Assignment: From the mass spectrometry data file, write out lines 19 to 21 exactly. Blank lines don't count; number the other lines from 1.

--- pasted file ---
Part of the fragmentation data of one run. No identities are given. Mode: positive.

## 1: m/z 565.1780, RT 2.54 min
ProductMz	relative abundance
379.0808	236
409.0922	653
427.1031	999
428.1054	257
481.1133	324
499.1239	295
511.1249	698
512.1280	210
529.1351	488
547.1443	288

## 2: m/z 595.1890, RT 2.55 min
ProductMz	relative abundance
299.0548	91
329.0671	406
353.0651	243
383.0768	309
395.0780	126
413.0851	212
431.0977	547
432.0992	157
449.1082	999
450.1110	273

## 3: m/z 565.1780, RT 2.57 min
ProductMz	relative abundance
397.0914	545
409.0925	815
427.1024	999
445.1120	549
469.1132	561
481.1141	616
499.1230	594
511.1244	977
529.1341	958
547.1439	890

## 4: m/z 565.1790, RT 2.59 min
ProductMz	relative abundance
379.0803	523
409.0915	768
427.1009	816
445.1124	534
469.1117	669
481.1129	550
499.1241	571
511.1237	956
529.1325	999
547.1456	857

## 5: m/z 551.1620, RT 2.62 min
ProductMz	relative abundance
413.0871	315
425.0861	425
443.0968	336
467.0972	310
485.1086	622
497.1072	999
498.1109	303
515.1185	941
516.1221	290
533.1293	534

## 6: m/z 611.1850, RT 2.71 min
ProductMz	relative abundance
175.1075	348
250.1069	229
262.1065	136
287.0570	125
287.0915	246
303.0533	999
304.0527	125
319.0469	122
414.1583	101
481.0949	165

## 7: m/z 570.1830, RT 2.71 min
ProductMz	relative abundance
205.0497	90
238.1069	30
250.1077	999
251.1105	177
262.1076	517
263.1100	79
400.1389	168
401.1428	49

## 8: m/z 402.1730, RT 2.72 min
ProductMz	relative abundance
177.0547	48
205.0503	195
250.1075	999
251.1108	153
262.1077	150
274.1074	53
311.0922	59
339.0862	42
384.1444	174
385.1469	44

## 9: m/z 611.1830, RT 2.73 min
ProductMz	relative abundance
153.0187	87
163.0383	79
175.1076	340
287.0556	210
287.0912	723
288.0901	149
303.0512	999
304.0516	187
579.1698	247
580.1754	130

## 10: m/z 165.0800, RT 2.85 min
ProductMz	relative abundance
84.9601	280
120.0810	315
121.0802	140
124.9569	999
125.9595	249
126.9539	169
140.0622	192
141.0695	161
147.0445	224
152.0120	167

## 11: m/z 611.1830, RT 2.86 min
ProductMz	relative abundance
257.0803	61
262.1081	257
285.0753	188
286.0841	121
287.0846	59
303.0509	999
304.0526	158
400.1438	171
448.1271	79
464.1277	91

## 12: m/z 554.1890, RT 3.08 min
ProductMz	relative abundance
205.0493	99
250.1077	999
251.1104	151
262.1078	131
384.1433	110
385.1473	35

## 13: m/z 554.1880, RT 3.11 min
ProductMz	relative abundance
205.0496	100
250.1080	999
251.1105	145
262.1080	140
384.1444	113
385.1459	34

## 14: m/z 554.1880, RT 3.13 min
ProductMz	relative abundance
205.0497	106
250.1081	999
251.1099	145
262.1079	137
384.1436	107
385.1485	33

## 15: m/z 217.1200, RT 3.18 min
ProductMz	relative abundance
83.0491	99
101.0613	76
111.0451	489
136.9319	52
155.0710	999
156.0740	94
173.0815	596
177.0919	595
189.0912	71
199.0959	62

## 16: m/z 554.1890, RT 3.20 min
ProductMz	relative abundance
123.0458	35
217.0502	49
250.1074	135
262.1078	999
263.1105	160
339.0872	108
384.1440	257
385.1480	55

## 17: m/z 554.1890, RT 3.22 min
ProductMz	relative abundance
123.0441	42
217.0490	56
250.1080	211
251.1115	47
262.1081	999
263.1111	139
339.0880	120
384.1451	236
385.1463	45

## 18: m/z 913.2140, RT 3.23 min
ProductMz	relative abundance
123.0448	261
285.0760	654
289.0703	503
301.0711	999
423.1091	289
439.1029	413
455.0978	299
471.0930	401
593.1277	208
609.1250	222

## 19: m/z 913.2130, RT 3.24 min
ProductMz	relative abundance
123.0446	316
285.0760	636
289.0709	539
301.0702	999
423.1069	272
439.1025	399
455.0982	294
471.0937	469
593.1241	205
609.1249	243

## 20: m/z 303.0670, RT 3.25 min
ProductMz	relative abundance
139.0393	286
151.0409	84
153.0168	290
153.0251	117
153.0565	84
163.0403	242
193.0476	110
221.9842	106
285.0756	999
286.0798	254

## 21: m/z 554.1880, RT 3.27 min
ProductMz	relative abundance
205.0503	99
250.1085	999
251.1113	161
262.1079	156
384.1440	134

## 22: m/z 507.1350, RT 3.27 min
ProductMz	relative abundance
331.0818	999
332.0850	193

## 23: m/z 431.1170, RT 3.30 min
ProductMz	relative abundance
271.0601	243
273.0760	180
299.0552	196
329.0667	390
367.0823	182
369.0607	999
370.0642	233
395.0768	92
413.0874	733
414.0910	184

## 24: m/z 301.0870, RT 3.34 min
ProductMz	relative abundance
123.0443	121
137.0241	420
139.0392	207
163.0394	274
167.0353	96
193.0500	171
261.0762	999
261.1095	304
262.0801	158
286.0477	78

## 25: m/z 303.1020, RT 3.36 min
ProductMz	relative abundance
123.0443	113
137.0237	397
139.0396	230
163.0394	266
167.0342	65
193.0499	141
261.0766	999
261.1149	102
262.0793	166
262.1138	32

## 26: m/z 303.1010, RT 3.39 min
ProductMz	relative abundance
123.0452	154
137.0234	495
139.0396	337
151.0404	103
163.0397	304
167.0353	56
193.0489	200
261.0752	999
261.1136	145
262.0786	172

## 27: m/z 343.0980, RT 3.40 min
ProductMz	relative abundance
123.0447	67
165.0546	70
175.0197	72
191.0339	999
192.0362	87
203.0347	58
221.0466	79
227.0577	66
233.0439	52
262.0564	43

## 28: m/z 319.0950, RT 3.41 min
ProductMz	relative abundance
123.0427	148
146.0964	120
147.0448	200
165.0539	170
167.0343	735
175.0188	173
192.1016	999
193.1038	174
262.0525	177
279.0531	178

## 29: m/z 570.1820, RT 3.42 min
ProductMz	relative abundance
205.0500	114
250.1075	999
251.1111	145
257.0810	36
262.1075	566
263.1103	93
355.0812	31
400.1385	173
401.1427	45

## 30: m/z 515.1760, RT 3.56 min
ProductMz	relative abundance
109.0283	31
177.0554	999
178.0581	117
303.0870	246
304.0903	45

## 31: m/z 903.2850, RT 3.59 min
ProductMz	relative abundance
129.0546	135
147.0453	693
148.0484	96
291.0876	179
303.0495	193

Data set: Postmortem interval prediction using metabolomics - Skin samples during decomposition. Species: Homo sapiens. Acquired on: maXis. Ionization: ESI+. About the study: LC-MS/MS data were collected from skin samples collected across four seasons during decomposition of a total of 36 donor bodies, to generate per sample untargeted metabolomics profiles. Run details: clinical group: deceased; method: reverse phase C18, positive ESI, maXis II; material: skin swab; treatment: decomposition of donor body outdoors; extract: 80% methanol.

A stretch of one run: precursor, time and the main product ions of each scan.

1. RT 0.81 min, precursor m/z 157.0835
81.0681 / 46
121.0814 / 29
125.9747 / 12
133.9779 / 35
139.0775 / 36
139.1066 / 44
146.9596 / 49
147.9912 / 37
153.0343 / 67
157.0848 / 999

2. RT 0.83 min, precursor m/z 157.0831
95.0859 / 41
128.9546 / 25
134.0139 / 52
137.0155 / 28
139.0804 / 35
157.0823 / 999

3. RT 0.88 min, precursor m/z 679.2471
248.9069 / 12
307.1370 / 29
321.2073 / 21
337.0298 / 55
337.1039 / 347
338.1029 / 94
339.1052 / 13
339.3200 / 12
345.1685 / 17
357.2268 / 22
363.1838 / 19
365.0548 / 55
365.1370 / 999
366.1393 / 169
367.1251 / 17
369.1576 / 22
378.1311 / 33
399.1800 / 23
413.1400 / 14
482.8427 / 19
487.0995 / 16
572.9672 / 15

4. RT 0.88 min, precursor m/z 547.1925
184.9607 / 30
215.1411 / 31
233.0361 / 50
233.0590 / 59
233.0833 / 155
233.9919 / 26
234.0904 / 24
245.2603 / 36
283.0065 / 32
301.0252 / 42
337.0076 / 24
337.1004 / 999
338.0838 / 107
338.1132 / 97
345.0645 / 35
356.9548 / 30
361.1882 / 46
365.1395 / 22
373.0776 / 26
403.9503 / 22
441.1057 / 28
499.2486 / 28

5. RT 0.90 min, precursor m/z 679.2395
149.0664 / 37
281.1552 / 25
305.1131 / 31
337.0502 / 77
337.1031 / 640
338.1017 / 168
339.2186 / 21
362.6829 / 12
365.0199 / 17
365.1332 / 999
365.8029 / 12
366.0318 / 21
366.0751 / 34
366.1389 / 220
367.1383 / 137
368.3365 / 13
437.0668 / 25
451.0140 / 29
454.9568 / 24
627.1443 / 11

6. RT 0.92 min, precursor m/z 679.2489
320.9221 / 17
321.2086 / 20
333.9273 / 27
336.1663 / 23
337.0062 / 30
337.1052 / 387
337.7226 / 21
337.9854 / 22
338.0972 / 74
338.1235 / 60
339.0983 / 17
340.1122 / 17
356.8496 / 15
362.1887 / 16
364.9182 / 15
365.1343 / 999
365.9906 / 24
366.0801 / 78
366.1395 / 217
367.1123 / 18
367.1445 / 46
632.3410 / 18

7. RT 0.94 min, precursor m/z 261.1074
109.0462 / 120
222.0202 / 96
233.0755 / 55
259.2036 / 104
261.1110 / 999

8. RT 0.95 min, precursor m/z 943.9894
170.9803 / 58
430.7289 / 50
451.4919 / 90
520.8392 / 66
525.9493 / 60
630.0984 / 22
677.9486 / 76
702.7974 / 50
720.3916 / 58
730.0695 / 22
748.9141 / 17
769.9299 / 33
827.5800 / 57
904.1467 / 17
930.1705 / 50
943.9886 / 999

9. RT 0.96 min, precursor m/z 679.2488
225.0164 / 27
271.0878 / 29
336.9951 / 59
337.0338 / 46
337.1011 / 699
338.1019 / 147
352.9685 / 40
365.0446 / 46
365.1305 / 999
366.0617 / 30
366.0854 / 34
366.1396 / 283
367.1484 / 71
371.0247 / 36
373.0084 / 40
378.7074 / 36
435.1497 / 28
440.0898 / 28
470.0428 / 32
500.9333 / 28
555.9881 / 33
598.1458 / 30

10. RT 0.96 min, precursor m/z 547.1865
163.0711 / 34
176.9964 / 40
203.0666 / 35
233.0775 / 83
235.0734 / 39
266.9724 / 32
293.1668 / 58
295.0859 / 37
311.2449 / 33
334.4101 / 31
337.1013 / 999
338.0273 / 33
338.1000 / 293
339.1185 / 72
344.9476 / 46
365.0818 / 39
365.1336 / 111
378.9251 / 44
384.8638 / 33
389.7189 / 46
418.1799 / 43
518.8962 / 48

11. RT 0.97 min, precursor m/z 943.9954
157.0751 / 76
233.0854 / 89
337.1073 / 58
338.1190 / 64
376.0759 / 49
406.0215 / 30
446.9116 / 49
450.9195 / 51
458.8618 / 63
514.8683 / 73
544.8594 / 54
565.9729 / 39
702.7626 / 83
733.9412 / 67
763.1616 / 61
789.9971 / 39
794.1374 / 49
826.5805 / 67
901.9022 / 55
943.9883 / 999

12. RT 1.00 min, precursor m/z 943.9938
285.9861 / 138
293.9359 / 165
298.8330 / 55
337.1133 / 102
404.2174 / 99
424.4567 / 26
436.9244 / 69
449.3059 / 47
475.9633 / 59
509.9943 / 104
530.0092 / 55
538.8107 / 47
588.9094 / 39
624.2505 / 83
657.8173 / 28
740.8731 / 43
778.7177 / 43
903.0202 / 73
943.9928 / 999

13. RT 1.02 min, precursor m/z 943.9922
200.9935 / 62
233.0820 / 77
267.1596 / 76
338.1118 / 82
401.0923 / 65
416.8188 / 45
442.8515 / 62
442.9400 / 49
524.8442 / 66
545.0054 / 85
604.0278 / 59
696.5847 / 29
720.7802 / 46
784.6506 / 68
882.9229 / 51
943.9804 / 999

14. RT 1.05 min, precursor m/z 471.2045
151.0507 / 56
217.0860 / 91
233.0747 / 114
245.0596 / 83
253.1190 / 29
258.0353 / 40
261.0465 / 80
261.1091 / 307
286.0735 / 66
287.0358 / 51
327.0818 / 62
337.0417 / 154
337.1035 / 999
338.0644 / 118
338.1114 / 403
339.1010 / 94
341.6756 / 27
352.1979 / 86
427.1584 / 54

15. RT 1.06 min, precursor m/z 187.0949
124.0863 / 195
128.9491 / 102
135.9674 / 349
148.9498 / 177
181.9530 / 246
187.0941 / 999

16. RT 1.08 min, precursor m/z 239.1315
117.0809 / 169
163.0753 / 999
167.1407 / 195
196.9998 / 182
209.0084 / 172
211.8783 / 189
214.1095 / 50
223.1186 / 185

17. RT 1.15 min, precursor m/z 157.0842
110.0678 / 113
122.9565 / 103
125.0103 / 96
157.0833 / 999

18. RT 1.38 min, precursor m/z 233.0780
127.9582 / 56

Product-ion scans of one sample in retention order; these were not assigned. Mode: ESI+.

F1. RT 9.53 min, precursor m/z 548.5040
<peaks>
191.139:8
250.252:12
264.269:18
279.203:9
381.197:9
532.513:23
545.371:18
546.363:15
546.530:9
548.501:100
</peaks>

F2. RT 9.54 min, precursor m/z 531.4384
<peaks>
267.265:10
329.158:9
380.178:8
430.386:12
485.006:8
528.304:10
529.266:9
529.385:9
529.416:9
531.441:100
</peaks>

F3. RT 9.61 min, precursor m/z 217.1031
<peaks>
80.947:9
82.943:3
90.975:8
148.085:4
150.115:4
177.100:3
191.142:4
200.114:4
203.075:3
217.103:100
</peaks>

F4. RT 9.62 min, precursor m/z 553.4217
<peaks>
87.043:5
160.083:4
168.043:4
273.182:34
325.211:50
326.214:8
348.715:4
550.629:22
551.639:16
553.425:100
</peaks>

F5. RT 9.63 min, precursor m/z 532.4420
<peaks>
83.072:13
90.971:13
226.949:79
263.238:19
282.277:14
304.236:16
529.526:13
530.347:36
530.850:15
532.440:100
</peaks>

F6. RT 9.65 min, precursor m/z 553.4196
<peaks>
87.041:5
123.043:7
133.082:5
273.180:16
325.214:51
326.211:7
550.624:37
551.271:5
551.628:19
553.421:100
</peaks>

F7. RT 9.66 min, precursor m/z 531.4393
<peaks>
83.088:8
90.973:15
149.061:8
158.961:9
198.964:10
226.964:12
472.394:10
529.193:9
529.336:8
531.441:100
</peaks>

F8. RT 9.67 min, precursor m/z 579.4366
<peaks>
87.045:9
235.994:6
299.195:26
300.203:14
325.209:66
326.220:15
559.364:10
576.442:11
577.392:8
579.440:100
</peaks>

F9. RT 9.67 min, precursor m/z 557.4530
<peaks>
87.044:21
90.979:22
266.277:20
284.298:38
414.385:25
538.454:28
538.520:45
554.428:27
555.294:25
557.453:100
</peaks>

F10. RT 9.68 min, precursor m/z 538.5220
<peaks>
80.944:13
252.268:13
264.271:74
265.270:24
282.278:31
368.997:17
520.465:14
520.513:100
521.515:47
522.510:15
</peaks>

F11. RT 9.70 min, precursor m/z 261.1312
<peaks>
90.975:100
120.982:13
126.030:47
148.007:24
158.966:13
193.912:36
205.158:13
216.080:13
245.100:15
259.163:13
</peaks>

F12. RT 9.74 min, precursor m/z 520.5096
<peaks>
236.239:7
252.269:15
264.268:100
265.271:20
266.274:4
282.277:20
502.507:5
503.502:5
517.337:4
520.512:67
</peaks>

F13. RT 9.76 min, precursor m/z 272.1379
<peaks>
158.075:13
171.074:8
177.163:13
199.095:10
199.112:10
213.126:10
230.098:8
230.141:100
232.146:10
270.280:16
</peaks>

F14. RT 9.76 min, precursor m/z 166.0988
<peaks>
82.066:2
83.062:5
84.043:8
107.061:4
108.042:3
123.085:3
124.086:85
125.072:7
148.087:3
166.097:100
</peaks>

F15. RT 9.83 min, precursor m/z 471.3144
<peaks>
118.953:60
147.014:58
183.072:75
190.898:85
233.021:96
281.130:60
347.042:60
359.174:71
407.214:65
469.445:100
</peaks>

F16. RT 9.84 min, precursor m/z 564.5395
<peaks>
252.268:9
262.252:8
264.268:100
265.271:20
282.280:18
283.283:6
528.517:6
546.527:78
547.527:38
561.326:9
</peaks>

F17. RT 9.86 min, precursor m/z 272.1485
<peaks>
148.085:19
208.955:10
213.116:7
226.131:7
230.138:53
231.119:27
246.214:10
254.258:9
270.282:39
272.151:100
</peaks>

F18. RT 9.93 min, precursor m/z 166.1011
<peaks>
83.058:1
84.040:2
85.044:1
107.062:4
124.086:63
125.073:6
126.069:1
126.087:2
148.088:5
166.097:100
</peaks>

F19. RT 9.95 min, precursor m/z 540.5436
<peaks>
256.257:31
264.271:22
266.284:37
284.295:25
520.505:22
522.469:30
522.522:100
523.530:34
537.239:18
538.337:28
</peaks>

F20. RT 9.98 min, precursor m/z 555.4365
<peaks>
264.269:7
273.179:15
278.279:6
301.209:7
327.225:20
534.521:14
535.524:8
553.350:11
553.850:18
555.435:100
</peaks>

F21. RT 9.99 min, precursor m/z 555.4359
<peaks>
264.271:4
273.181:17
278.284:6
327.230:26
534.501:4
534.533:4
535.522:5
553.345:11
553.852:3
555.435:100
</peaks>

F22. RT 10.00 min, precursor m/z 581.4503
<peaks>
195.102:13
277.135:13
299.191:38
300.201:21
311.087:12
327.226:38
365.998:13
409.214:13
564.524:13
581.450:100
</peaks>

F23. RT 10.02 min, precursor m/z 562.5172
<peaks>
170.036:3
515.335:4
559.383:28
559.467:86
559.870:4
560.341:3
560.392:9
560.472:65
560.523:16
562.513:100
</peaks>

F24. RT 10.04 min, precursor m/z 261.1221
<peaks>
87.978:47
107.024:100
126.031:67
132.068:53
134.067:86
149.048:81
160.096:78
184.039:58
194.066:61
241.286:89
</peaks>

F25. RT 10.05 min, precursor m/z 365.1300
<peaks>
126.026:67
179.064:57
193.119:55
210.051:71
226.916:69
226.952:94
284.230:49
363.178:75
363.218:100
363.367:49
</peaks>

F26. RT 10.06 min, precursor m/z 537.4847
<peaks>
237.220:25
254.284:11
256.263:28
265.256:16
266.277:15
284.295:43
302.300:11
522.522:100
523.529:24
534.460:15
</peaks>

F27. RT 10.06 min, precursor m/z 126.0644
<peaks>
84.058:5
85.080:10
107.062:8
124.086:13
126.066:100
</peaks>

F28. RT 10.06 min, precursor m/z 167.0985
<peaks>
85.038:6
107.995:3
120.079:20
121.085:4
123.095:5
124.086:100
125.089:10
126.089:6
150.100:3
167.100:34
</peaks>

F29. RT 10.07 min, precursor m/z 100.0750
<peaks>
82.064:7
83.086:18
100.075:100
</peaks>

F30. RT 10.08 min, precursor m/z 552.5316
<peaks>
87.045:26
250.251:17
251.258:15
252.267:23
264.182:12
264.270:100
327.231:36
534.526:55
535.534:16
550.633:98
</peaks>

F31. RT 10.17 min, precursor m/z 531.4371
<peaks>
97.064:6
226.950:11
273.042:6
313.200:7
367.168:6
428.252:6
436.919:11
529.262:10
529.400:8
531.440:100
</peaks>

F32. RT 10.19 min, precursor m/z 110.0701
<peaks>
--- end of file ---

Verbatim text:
383.0768	309
395.0780	126
413.0851	212